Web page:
Mama needed a ride home from work so I went for her. As I was pulling out of the lot behind the grocery store where she was a clerk in the deli, I said, “We gotta stop somewhere; Ray wants some cigarettes.”
Mama turned and looked out the side window.
Had she heard me? Maybe I didn’t say anything. I’d kept my voice low, tried to keep the words even like we were ordinary, but maybe I only imagined myself speaking.
“How you know?” she asked.
“He called me. Said if I was picking you up to get him some cigarettes.”
“You go by the house for money?”
“Nah. I was thinking you might—”
“I don’t have any.” She huffed. “I told him that.”
Moments passed. My hand left the steering wheel and danced around the radio buttons, but I didn’t turn it on. I wanted Mama to believe I was okay with this silence between us.
Pulling into the lot of a convenience store, I parked then tugged the
ash tray open, plucked out quarters, nickels, dimes.
Lifting the lever and pushing the door open, I asked, “He smoke the same?”
Inside, I handed my ID to the clerk and asked for a pack of Camels. There was a plastic container of jerky and I thought how Mama liked it so I snatched one up and laid it by the register.
Back in the car, I placed the brown bag on Mama’s lap before starting up and backing out.
“How you been?” she asked.
Minutes later, I was pulling up alongside the curb at the house. I didn’t turn the car off.
“You coming in?”
I shook my head. I hadn’t been in that house since the night my scream brought Mama down the hall, barreling into my room.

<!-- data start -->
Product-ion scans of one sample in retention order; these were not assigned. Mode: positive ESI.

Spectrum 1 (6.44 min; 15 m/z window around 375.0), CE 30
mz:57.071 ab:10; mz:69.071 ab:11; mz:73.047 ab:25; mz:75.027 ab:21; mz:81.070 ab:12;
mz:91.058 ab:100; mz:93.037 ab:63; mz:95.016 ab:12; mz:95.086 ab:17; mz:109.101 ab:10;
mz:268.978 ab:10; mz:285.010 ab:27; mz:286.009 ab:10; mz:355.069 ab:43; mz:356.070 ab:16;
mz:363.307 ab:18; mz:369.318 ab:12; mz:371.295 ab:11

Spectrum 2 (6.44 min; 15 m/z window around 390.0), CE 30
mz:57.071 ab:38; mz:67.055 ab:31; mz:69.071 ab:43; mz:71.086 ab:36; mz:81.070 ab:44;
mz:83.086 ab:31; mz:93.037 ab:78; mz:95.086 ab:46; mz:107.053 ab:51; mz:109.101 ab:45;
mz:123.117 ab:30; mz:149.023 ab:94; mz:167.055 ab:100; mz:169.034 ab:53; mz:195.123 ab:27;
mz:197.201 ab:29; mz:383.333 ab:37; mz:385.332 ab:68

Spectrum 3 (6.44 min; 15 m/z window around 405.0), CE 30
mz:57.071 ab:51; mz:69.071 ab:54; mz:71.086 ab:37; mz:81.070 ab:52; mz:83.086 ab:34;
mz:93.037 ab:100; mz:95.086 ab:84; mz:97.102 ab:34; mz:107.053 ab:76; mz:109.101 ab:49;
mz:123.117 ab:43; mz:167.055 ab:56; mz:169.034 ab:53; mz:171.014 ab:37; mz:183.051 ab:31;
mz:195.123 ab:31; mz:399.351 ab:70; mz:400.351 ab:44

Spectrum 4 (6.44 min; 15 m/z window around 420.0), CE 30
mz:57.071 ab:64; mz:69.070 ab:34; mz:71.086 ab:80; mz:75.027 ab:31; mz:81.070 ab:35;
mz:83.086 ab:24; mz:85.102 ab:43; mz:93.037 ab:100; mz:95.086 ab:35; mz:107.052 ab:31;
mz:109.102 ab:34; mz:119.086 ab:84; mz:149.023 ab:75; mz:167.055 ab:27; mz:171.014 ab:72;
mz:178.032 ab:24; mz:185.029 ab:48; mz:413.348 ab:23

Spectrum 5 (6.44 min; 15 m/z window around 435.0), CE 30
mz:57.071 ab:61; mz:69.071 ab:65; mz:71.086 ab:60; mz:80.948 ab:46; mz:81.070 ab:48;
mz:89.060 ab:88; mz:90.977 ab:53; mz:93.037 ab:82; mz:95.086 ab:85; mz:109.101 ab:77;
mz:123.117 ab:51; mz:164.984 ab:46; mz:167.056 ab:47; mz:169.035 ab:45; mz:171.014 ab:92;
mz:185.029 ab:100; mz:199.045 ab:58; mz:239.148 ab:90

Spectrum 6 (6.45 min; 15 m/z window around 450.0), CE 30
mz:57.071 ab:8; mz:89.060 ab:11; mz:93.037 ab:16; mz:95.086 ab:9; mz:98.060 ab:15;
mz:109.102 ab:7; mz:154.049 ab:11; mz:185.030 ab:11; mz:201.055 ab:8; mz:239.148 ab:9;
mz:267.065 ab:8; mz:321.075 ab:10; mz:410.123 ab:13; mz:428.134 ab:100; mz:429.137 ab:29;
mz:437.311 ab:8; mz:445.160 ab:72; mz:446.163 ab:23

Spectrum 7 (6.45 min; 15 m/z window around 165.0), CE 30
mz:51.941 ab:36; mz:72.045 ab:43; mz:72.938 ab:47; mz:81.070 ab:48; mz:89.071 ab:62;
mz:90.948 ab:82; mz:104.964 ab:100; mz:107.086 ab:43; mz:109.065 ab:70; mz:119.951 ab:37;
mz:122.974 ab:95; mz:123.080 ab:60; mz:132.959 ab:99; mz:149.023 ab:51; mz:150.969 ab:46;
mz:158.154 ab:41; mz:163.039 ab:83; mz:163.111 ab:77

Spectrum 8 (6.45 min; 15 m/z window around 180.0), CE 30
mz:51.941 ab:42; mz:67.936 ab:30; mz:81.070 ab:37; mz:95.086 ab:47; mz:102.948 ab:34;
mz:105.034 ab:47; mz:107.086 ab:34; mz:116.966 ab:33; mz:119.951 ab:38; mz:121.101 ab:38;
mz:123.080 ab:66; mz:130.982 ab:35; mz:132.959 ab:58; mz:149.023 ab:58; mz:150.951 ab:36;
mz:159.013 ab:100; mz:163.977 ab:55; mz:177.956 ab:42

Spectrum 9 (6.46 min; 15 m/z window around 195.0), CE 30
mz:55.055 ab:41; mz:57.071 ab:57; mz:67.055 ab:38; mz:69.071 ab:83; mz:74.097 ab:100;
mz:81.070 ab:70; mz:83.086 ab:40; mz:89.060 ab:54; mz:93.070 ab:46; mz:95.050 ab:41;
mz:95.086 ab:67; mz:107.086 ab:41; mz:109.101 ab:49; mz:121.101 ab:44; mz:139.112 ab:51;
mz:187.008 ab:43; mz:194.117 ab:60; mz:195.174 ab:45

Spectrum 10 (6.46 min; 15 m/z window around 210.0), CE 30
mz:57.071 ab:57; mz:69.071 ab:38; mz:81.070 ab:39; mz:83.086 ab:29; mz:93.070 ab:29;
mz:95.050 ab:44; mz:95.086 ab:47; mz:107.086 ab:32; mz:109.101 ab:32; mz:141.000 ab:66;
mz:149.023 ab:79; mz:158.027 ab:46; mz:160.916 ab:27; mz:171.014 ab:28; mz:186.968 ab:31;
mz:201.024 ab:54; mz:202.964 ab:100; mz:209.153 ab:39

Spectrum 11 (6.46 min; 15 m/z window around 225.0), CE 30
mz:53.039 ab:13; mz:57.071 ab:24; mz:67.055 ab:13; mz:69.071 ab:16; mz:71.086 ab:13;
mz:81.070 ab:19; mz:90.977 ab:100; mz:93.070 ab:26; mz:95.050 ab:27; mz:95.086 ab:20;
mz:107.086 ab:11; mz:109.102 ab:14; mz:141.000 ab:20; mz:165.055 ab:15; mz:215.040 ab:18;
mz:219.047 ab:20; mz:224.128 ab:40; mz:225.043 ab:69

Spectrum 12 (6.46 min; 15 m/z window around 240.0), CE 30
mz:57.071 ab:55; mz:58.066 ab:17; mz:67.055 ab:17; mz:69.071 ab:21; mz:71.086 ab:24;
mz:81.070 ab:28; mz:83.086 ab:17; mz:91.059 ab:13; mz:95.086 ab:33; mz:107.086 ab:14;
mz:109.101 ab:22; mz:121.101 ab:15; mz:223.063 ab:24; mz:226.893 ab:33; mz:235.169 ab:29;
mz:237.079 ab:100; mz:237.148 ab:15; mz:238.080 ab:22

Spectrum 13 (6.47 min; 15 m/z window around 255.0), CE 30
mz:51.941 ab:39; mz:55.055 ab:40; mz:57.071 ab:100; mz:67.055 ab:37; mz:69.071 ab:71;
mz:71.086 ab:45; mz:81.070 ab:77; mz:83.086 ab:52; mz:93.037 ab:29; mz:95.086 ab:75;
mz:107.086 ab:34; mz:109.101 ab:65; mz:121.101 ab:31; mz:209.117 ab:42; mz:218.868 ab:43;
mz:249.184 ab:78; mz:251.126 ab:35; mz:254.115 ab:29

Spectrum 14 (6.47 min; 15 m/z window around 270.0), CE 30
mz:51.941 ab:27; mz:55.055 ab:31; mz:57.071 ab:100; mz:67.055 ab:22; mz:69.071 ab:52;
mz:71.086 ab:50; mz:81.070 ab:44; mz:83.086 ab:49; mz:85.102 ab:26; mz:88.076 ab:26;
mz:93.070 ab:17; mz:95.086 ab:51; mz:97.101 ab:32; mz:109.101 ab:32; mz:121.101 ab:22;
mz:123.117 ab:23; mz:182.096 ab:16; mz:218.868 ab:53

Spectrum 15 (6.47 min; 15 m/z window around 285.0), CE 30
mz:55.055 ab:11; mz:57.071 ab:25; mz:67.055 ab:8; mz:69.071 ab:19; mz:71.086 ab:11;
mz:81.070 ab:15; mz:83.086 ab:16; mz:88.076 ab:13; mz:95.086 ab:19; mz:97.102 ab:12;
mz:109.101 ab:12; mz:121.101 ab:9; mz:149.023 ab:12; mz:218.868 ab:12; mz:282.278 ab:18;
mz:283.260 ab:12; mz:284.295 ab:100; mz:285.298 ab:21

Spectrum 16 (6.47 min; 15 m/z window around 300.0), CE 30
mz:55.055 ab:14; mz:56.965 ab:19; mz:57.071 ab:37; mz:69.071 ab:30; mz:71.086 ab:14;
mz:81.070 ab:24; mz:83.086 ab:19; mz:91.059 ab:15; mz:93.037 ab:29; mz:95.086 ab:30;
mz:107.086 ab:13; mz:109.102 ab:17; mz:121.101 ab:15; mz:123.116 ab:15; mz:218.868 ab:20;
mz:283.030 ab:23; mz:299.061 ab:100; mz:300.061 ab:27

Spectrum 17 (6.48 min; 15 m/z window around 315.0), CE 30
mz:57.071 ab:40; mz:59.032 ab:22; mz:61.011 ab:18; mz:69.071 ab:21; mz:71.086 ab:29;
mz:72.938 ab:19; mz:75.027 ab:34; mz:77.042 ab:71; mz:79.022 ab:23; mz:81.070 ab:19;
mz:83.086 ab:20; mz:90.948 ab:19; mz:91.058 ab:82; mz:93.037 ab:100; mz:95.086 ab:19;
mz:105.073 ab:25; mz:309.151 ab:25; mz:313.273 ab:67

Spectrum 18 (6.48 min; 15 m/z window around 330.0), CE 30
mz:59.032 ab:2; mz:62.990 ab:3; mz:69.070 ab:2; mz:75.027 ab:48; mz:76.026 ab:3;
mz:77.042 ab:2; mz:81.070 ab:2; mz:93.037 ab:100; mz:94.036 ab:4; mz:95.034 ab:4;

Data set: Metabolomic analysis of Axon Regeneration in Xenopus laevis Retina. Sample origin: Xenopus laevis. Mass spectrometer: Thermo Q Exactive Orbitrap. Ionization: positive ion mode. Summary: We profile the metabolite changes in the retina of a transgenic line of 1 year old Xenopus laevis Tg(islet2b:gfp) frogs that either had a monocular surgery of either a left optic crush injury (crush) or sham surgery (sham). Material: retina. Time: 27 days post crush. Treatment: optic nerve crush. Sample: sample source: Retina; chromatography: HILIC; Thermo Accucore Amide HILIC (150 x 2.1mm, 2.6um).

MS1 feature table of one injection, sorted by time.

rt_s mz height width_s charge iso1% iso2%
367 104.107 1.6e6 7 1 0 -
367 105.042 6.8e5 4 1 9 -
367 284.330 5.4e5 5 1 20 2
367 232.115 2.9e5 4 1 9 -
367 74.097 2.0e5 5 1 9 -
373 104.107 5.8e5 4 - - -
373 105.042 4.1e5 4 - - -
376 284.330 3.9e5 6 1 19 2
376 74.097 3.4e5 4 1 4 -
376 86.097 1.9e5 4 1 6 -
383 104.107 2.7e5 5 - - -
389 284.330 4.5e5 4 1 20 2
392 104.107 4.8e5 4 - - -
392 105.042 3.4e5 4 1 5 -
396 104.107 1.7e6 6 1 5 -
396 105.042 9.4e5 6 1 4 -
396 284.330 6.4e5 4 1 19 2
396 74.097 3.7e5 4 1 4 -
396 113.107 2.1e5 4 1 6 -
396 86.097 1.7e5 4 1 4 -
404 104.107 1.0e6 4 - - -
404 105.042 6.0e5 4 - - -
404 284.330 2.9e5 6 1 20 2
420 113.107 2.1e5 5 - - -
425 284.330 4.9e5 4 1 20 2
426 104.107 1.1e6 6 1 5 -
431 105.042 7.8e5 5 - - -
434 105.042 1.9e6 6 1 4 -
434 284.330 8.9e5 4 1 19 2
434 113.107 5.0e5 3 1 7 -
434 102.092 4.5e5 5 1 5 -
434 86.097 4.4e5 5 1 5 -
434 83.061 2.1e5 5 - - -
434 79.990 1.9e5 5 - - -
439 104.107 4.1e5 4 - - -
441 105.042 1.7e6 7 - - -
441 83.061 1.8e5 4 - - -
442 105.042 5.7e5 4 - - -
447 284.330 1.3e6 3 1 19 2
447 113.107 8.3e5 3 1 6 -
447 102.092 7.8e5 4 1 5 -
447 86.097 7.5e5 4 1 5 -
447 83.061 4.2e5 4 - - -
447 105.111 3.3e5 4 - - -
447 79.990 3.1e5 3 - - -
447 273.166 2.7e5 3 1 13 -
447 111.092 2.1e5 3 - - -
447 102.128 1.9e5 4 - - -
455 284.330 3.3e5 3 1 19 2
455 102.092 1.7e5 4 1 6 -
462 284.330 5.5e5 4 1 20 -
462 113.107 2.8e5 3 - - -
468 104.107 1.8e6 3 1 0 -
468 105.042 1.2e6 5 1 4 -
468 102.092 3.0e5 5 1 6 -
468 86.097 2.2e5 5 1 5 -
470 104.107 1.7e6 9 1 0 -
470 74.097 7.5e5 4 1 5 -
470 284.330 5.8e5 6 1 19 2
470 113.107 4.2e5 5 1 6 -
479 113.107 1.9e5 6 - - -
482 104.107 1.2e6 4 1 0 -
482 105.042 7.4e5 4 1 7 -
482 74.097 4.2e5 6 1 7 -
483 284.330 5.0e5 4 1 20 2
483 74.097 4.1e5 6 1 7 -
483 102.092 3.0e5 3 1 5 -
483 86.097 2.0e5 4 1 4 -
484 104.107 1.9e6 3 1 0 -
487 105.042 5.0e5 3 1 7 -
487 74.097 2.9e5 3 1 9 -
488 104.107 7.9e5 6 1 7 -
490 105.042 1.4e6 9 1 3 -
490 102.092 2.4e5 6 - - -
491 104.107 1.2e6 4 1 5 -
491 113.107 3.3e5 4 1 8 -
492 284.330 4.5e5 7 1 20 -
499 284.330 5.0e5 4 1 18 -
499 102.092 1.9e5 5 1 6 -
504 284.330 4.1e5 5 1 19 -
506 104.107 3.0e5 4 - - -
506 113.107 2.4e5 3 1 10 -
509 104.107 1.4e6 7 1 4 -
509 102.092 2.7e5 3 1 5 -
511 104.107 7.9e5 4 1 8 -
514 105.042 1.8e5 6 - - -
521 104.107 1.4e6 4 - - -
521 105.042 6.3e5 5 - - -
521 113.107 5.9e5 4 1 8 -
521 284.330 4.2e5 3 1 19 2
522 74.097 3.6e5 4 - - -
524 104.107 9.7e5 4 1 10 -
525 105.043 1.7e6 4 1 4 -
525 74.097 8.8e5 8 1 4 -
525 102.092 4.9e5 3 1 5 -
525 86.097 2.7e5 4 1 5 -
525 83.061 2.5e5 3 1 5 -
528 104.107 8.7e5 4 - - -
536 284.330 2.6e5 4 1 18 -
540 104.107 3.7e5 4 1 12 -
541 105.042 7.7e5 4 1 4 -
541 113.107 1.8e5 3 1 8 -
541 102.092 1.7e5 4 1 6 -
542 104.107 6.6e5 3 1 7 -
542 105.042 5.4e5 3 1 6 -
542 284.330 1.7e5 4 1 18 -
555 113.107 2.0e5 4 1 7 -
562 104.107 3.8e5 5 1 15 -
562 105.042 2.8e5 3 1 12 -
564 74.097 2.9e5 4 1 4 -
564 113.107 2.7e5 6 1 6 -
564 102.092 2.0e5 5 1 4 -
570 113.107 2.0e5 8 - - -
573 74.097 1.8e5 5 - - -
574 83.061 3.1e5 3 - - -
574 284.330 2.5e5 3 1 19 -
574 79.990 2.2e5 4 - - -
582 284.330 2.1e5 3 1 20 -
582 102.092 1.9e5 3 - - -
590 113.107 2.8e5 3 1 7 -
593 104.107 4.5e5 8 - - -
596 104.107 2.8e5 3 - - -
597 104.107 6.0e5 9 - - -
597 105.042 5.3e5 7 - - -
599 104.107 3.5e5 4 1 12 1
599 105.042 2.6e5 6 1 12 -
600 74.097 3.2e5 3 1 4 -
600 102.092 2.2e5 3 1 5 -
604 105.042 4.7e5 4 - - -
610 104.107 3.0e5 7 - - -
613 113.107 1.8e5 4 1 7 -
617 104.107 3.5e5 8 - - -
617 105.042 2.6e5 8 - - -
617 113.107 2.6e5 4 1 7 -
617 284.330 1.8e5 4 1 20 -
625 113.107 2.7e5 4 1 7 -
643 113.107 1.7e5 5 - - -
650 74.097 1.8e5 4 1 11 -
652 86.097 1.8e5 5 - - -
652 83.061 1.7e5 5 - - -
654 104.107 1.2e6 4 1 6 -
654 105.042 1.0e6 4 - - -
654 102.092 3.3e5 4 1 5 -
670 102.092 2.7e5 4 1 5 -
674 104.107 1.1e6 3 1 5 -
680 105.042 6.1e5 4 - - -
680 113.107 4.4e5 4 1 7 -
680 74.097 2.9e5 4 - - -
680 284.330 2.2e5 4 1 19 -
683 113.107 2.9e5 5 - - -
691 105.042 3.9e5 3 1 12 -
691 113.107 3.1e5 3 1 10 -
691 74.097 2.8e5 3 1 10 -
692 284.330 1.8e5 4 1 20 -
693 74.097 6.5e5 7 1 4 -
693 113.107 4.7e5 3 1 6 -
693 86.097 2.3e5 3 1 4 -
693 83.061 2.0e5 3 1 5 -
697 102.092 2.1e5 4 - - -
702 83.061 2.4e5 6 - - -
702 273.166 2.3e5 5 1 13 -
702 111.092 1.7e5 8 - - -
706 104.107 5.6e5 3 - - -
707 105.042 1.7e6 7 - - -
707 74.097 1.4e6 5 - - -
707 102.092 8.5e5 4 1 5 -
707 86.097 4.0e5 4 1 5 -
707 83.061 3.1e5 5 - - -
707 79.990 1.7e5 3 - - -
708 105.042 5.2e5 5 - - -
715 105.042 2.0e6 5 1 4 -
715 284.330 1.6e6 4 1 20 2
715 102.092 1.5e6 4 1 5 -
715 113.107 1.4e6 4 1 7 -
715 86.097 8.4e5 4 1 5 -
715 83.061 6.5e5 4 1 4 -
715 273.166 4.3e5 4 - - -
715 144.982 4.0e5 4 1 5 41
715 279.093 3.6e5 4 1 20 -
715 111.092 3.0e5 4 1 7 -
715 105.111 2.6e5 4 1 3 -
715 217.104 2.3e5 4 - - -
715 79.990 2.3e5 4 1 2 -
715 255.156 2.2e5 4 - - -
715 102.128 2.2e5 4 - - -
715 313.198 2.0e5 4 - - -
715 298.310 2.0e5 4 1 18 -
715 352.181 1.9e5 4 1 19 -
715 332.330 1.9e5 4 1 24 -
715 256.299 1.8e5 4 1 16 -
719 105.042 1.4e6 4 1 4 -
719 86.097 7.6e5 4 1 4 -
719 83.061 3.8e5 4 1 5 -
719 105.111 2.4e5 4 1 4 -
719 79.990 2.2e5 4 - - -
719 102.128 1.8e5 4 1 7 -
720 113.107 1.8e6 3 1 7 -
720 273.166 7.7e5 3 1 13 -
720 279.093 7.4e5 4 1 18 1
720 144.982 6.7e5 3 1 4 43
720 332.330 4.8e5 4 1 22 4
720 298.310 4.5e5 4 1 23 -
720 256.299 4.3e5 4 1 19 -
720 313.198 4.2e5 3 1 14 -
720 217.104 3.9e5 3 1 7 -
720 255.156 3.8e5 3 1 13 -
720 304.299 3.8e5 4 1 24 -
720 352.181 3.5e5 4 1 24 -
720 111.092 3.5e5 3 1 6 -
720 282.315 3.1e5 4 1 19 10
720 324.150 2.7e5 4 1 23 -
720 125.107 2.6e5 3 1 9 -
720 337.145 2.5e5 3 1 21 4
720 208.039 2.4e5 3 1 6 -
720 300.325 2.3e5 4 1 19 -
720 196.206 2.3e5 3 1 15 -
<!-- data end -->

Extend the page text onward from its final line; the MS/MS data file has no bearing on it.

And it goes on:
“What’s going on?” she’d cried out, flipping on the light.
I was in the corner, trembling, my blanket clutched before me.
Ray stood by my bed, glassy-eyed, feet planted but his body, swaying.
Mama looked from me to him, from him to me. Back to him and she studied him hard. When her arm moved, I was sure she was going to smack him upside the head like he deserved but she snatched his elbow and pulled him to the door. “He’s drunk,” she said. “He just got turned round in the hall and went into the wrong room.”
Pushing Ray out, she turned to me. “You go on back to sleep,” she said as she left the room.
I let the blanket fall. “Alright, Mama,” I said, ripping my pillowcase from the pillow and shoving clothes into it. “Alright.”
I called my aunt and then sat on the curb until she came for me. I’ve never been in that house since. It was two years before I spoke to Mama again, three before I’d listen to a word Daddy had to say, though I’d never call him that again.
Mama stood in the space of the open car door. The porch light came on and she glanced over her shoulder. She turned back to me. Her fingers tightened around the bag, the crinkling the only sound. She sighed. “You take care of yourself,” she said.
“Alright, Mama,” I told her and then she shut the door.
Gwendolyn Joyce Mintz is a fiction writer and poet. Her work has appeared in various journals, print and online, as well as in eleven anthologies. She has received several awards for her work, including the 2008 Glass Woman Prize. Her chapbook “Mother Love” is available for download at http://www.unlikelystories.org/07/mintz0607.shtml A mother of seven, Mintz is the 1st place winner of the Betty Crumrine Scholarship for the 2010 Antioch Writer’s Workshop.